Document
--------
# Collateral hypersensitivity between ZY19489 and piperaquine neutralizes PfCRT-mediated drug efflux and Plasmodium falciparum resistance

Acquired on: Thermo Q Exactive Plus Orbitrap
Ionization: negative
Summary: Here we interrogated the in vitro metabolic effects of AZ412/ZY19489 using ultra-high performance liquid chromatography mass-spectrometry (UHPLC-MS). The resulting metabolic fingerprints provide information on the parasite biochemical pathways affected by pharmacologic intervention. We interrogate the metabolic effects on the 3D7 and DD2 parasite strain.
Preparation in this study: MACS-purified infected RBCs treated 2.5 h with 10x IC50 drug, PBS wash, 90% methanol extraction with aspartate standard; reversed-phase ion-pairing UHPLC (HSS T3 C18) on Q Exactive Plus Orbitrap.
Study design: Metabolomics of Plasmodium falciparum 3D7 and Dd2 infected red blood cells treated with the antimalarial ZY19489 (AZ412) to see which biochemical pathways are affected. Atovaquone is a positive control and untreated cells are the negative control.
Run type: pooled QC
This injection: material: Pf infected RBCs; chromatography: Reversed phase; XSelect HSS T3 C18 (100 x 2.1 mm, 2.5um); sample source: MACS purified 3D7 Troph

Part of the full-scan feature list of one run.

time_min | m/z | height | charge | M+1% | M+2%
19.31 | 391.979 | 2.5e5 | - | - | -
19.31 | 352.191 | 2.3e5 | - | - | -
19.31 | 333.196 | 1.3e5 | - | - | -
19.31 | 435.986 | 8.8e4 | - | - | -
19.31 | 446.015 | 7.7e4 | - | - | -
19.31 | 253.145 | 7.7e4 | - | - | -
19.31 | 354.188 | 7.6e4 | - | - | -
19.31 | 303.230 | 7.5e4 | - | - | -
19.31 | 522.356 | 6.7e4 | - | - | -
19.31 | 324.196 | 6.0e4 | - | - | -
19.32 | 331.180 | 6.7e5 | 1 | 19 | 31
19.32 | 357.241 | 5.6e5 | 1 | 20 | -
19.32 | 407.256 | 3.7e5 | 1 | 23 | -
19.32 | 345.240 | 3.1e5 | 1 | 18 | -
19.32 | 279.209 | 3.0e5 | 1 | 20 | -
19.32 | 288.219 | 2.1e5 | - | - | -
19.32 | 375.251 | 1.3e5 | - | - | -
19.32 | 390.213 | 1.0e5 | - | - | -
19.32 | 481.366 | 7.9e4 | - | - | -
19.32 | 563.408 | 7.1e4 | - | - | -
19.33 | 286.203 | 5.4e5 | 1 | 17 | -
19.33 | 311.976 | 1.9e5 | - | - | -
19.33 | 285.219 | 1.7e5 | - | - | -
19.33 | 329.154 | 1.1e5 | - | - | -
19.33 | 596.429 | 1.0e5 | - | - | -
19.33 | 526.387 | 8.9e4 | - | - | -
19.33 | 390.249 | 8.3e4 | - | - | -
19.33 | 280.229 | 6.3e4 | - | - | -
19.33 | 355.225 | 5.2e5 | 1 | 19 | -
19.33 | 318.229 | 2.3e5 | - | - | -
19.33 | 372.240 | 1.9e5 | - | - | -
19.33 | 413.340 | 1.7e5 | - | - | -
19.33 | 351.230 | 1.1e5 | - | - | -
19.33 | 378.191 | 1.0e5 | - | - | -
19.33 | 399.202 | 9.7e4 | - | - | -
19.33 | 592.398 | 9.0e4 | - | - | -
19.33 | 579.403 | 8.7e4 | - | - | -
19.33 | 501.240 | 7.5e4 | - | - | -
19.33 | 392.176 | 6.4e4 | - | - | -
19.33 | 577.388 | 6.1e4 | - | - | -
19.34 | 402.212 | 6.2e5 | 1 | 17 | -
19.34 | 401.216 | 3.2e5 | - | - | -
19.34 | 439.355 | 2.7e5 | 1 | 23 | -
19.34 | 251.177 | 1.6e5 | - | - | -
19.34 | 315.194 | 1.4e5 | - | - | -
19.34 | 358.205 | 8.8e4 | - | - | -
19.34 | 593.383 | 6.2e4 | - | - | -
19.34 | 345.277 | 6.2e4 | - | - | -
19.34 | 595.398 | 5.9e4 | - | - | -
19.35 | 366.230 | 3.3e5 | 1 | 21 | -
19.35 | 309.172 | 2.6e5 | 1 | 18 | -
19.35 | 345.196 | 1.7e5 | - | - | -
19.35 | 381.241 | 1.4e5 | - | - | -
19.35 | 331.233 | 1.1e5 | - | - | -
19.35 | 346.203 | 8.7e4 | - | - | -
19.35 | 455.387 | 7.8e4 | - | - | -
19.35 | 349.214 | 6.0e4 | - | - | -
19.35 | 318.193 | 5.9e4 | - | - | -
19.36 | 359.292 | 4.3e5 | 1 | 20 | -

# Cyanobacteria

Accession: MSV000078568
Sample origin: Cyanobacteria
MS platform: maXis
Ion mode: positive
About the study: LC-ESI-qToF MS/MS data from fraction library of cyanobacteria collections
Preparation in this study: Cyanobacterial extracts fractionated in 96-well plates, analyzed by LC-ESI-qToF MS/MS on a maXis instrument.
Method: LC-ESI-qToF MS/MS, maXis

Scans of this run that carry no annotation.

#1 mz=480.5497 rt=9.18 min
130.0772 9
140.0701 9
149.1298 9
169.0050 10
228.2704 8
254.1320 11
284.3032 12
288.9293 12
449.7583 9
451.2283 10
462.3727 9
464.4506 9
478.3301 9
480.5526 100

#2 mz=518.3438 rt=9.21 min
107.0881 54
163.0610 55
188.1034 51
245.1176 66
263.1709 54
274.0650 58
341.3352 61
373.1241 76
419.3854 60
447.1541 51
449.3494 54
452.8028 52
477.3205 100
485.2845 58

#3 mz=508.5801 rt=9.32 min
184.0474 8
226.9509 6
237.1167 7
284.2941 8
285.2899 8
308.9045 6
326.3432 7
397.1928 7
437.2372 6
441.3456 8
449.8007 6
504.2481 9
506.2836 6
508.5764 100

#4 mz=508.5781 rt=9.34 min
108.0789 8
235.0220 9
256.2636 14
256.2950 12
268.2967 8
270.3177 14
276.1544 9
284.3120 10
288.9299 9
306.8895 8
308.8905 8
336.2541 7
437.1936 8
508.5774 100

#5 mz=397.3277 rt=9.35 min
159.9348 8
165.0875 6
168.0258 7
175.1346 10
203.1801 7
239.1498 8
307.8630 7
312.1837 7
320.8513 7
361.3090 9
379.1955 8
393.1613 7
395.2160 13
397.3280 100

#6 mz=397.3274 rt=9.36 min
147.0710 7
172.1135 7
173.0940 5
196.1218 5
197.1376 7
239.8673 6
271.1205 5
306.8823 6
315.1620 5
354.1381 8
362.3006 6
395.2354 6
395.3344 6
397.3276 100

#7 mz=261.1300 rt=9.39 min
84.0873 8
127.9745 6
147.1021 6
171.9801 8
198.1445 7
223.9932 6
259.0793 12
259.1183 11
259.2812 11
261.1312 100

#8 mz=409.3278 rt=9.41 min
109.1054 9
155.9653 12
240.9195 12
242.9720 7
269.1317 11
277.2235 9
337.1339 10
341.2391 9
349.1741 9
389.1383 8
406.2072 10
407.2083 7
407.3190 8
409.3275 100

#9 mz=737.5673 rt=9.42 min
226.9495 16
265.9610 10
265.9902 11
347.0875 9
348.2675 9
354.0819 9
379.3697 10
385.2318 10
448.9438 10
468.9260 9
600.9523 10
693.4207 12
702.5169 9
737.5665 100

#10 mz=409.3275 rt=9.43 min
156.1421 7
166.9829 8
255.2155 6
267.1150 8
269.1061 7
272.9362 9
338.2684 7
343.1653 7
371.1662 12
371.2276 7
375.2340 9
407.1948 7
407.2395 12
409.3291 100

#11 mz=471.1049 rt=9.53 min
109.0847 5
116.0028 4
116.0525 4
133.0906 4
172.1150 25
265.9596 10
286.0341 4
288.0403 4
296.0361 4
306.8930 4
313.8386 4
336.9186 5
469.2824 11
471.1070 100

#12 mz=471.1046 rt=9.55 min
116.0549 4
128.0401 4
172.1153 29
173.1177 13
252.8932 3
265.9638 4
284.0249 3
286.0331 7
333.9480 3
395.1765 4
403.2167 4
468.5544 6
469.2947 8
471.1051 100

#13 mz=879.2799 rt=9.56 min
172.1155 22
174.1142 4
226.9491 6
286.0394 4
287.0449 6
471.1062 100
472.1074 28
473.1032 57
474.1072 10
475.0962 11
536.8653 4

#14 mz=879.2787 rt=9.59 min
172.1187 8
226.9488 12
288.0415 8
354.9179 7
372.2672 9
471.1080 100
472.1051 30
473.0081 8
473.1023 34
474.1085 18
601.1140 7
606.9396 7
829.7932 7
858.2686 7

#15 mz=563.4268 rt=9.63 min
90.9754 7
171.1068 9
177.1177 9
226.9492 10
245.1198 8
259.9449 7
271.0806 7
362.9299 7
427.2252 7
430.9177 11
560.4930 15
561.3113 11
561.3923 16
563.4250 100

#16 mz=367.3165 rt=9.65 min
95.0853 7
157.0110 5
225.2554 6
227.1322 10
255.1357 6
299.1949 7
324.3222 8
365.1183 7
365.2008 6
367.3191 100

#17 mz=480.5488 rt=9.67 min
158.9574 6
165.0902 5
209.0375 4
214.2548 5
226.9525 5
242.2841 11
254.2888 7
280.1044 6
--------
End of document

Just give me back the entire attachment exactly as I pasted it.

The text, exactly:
# Collateral hypersensitivity between ZY19489 and piperaquine neutralizes PfCRT-mediated drug efflux and Plasmodium falciparum resistance

Acquired on: Thermo Q Exactive Plus Orbitrap
Ionization: negative
Summary: Here we interrogated the in vitro metabolic effects of AZ412/ZY19489 using ultra-high performance liquid chromatography mass-spectrometry (UHPLC-MS). The resulting metabolic fingerprints provide information on the parasite biochemical pathways affected by pharmacologic intervention. We interrogate the metabolic effects on the 3D7 and DD2 parasite strain.
Preparation in this study: MACS-purified infected RBCs treated 2.5 h with 10x IC50 drug, PBS wash, 90% methanol extraction with aspartate standard; reversed-phase ion-pairing UHPLC (HSS T3 C18) on Q Exactive Plus Orbitrap.
Study design: Metabolomics of Plasmodium falciparum 3D7 and Dd2 infected red blood cells treated with the antimalarial ZY19489 (AZ412) to see which biochemical pathways are affected. Atovaquone is a positive control and untreated cells are the negative control.
Run type: pooled QC
This injection: material: Pf infected RBCs; chromatography: Reversed phase; XSelect HSS T3 C18 (100 x 2.1 mm, 2.5um); sample source: MACS purified 3D7 Troph

Part of the full-scan feature list of one run.

time_min | m/z | height | charge | M+1% | M+2%
19.31 | 391.979 | 2.5e5 | - | - | -
19.31 | 352.191 | 2.3e5 | - | - | -
19.31 | 333.196 | 1.3e5 | - | - | -
19.31 | 435.986 | 8.8e4 | - | - | -
19.31 | 446.015 | 7.7e4 | - | - | -
19.31 | 253.145 | 7.7e4 | - | - | -
19.31 | 354.188 | 7.6e4 | - | - | -
19.31 | 303.230 | 7.5e4 | - | - | -
19.31 | 522.356 | 6.7e4 | - | - | -
19.31 | 324.196 | 6.0e4 | - | - | -
19.32 | 331.180 | 6.7e5 | 1 | 19 | 31
19.32 | 357.241 | 5.6e5 | 1 | 20 | -
19.32 | 407.256 | 3.7e5 | 1 | 23 | -
19.32 | 345.240 | 3.1e5 | 1 | 18 | -
19.32 | 279.209 | 3.0e5 | 1 | 20 | -
19.32 | 288.219 | 2.1e5 | - | - | -
19.32 | 375.251 | 1.3e5 | - | - | -
19.32 | 390.213 | 1.0e5 | - | - | -
19.32 | 481.366 | 7.9e4 | - | - | -
19.32 | 563.408 | 7.1e4 | - | - | -
19.33 | 286.203 | 5.4e5 | 1 | 17 | -
19.33 | 311.976 | 1.9e5 | - | - | -
19.33 | 285.219 | 1.7e5 | - | - | -
19.33 | 329.154 | 1.1e5 | - | - | -
19.33 | 596.429 | 1.0e5 | - | - | -
19.33 | 526.387 | 8.9e4 | - | - | -
19.33 | 390.249 | 8.3e4 | - | - | -
19.33 | 280.229 | 6.3e4 | - | - | -
19.33 | 355.225 | 5.2e5 | 1 | 19 | -
19.33 | 318.229 | 2.3e5 | - | - | -
19.33 | 372.240 | 1.9e5 | - | - | -
19.33 | 413.340 | 1.7e5 | - | - | -
19.33 | 351.230 | 1.1e5 | - | - | -
19.33 | 378.191 | 1.0e5 | - | - | -
19.33 | 399.202 | 9.7e4 | - | - | -
19.33 | 592.398 | 9.0e4 | - | - | -
19.33 | 579.403 | 8.7e4 | - | - | -
19.33 | 501.240 | 7.5e4 | - | - | -
19.33 | 392.176 | 6.4e4 | - | - | -
19.33 | 577.388 | 6.1e4 | - | - | -
19.34 | 402.212 | 6.2e5 | 1 | 17 | -
19.34 | 401.216 | 3.2e5 | - | - | -
19.34 | 439.355 | 2.7e5 | 1 | 23 | -
19.34 | 251.177 | 1.6e5 | - | - | -
19.34 | 315.194 | 1.4e5 | - | - | -
19.34 | 358.205 | 8.8e4 | - | - | -
19.34 | 593.383 | 6.2e4 | - | - | -
19.34 | 345.277 | 6.2e4 | - | - | -
19.34 | 595.398 | 5.9e4 | - | - | -
19.35 | 366.230 | 3.3e5 | 1 | 21 | -
19.35 | 309.172 | 2.6e5 | 1 | 18 | -
19.35 | 345.196 | 1.7e5 | - | - | -
19.35 | 381.241 | 1.4e5 | - | - | -
19.35 | 331.233 | 1.1e5 | - | - | -
19.35 | 346.203 | 8.7e4 | - | - | -
19.35 | 455.387 | 7.8e4 | - | - | -
19.35 | 349.214 | 6.0e4 | - | - | -
19.35 | 318.193 | 5.9e4 | - | - | -
19.36 | 359.292 | 4.3e5 | 1 | 20 | -

# Cyanobacteria

Accession: MSV000078568
Sample origin: Cyanobacteria
MS platform: maXis
Ion mode: positive
About the study: LC-ESI-qToF MS/MS data from fraction library of cyanobacteria collections
Preparation in this study: Cyanobacterial extracts fractionated in 96-well plates, analyzed by LC-ESI-qToF MS/MS on a maXis instrument.
Method: LC-ESI-qToF MS/MS, maXis

Scans of this run that carry no annotation.

#1 mz=480.5497 rt=9.18 min
130.0772 9
140.0701 9
149.1298 9
169.0050 10
228.2704 8
254.1320 11
284.3032 12
288.9293 12
449.7583 9
451.2283 10
462.3727 9
464.4506 9
478.3301 9
480.5526 100

#2 mz=518.3438 rt=9.21 min
107.0881 54
163.0610 55
188.1034 51
245.1176 66
263.1709 54
274.0650 58
341.3352 61
373.1241 76
419.3854 60
447.1541 51
449.3494 54
452.8028 52
477.3205 100
485.2845 58

#3 mz=508.5801 rt=9.32 min
184.0474 8
226.9509 6
237.1167 7
284.2941 8
285.2899 8
308.9045 6
326.3432 7
397.1928 7
437.2372 6
441.3456 8
449.8007 6
504.2481 9
506.2836 6
508.5764 100

#4 mz=508.5781 rt=9.34 min
108.0789 8
235.0220 9
256.2636 14
256.2950 12
268.2967 8
270.3177 14
276.1544 9
284.3120 10
288.9299 9
306.8895 8
308.8905 8
336.2541 7
437.1936 8
508.5774 100

#5 mz=397.3277 rt=9.35 min
159.9348 8
165.0875 6
168.0258 7
175.1346 10
203.1801 7
239.1498 8
307.8630 7
312.1837 7
320.8513 7
361.3090 9
379.1955 8
393.1613 7
395.2160 13
397.3280 100

#6 mz=397.3274 rt=9.36 min
147.0710 7
172.1135 7
173.0940 5
196.1218 5
197.1376 7
239.8673 6
271.1205 5
306.8823 6
315.1620 5
354.1381 8
362.3006 6
395.2354 6
395.3344 6
397.3276 100

#7 mz=261.1300 rt=9.39 min
84.0873 8
127.9745 6
147.1021 6
171.9801 8
198.1445 7
223.9932 6
259.0793 12
259.1183 11
259.2812 11
261.1312 100

#8 mz=409.3278 rt=9.41 min
109.1054 9
155.9653 12
240.9195 12
242.9720 7
269.1317 11
277.2235 9
337.1339 10
341.2391 9
349.1741 9
389.1383 8
406.2072 10
407.2083 7
407.3190 8
409.3275 100

#9 mz=737.5673 rt=9.42 min
226.9495 16
265.9610 10
265.9902 11
347.0875 9
348.2675 9
354.0819 9
379.3697 10
385.2318 10
448.9438 10
468.9260 9
600.9523 10
693.4207 12
702.5169 9
737.5665 100

#10 mz=409.3275 rt=9.43 min
156.1421 7
166.9829 8
255.2155 6
267.1150 8
269.1061 7
272.9362 9
338.2684 7
343.1653 7
371.1662 12
371.2276 7
375.2340 9
407.1948 7
407.2395 12
409.3291 100

#11 mz=471.1049 rt=9.53 min
109.0847 5
116.0028 4
116.0525 4
133.0906 4
172.1150 25
265.9596 10
286.0341 4
288.0403 4
296.0361 4
306.8930 4
313.8386 4
336.9186 5
469.2824 11
471.1070 100

#12 mz=471.1046 rt=9.55 min
116.0549 4
128.0401 4
172.1153 29
173.1177 13
252.8932 3
265.9638 4
284.0249 3
286.0331 7
333.9480 3
395.1765 4
403.2167 4
468.5544 6
469.2947 8
471.1051 100

#13 mz=879.2799 rt=9.56 min
172.1155 22
174.1142 4
226.9491 6
286.0394 4
287.0449 6
471.1062 100
472.1074 28
473.1032 57
474.1072 10
475.0962 11
536.8653 4

#14 mz=879.2787 rt=9.59 min
172.1187 8
226.9488 12
288.0415 8
354.9179 7
372.2672 9
471.1080 100
472.1051 30
473.0081 8
473.1023 34
474.1085 18
601.1140 7
606.9396 7
829.7932 7
858.2686 7

#15 mz=563.4268 rt=9.63 min
90.9754 7
171.1068 9
177.1177 9
226.9492 10
245.1198 8
259.9449 7
271.0806 7
362.9299 7
427.2252 7
430.9177 11
560.4930 15
561.3113 11
561.3923 16
563.4250 100

#16 mz=367.3165 rt=9.65 min
95.0853 7
157.0110 5
225.2554 6
227.1322 10
255.1357 6
299.1949 7
324.3222 8
365.1183 7
365.2008 6
367.3191 100

#17 mz=480.5488 rt=9.67 min
158.9574 6
165.0902 5
209.0375 4
214.2548 5
226.9525 5
242.2841 11
254.2888 7
280.1044 6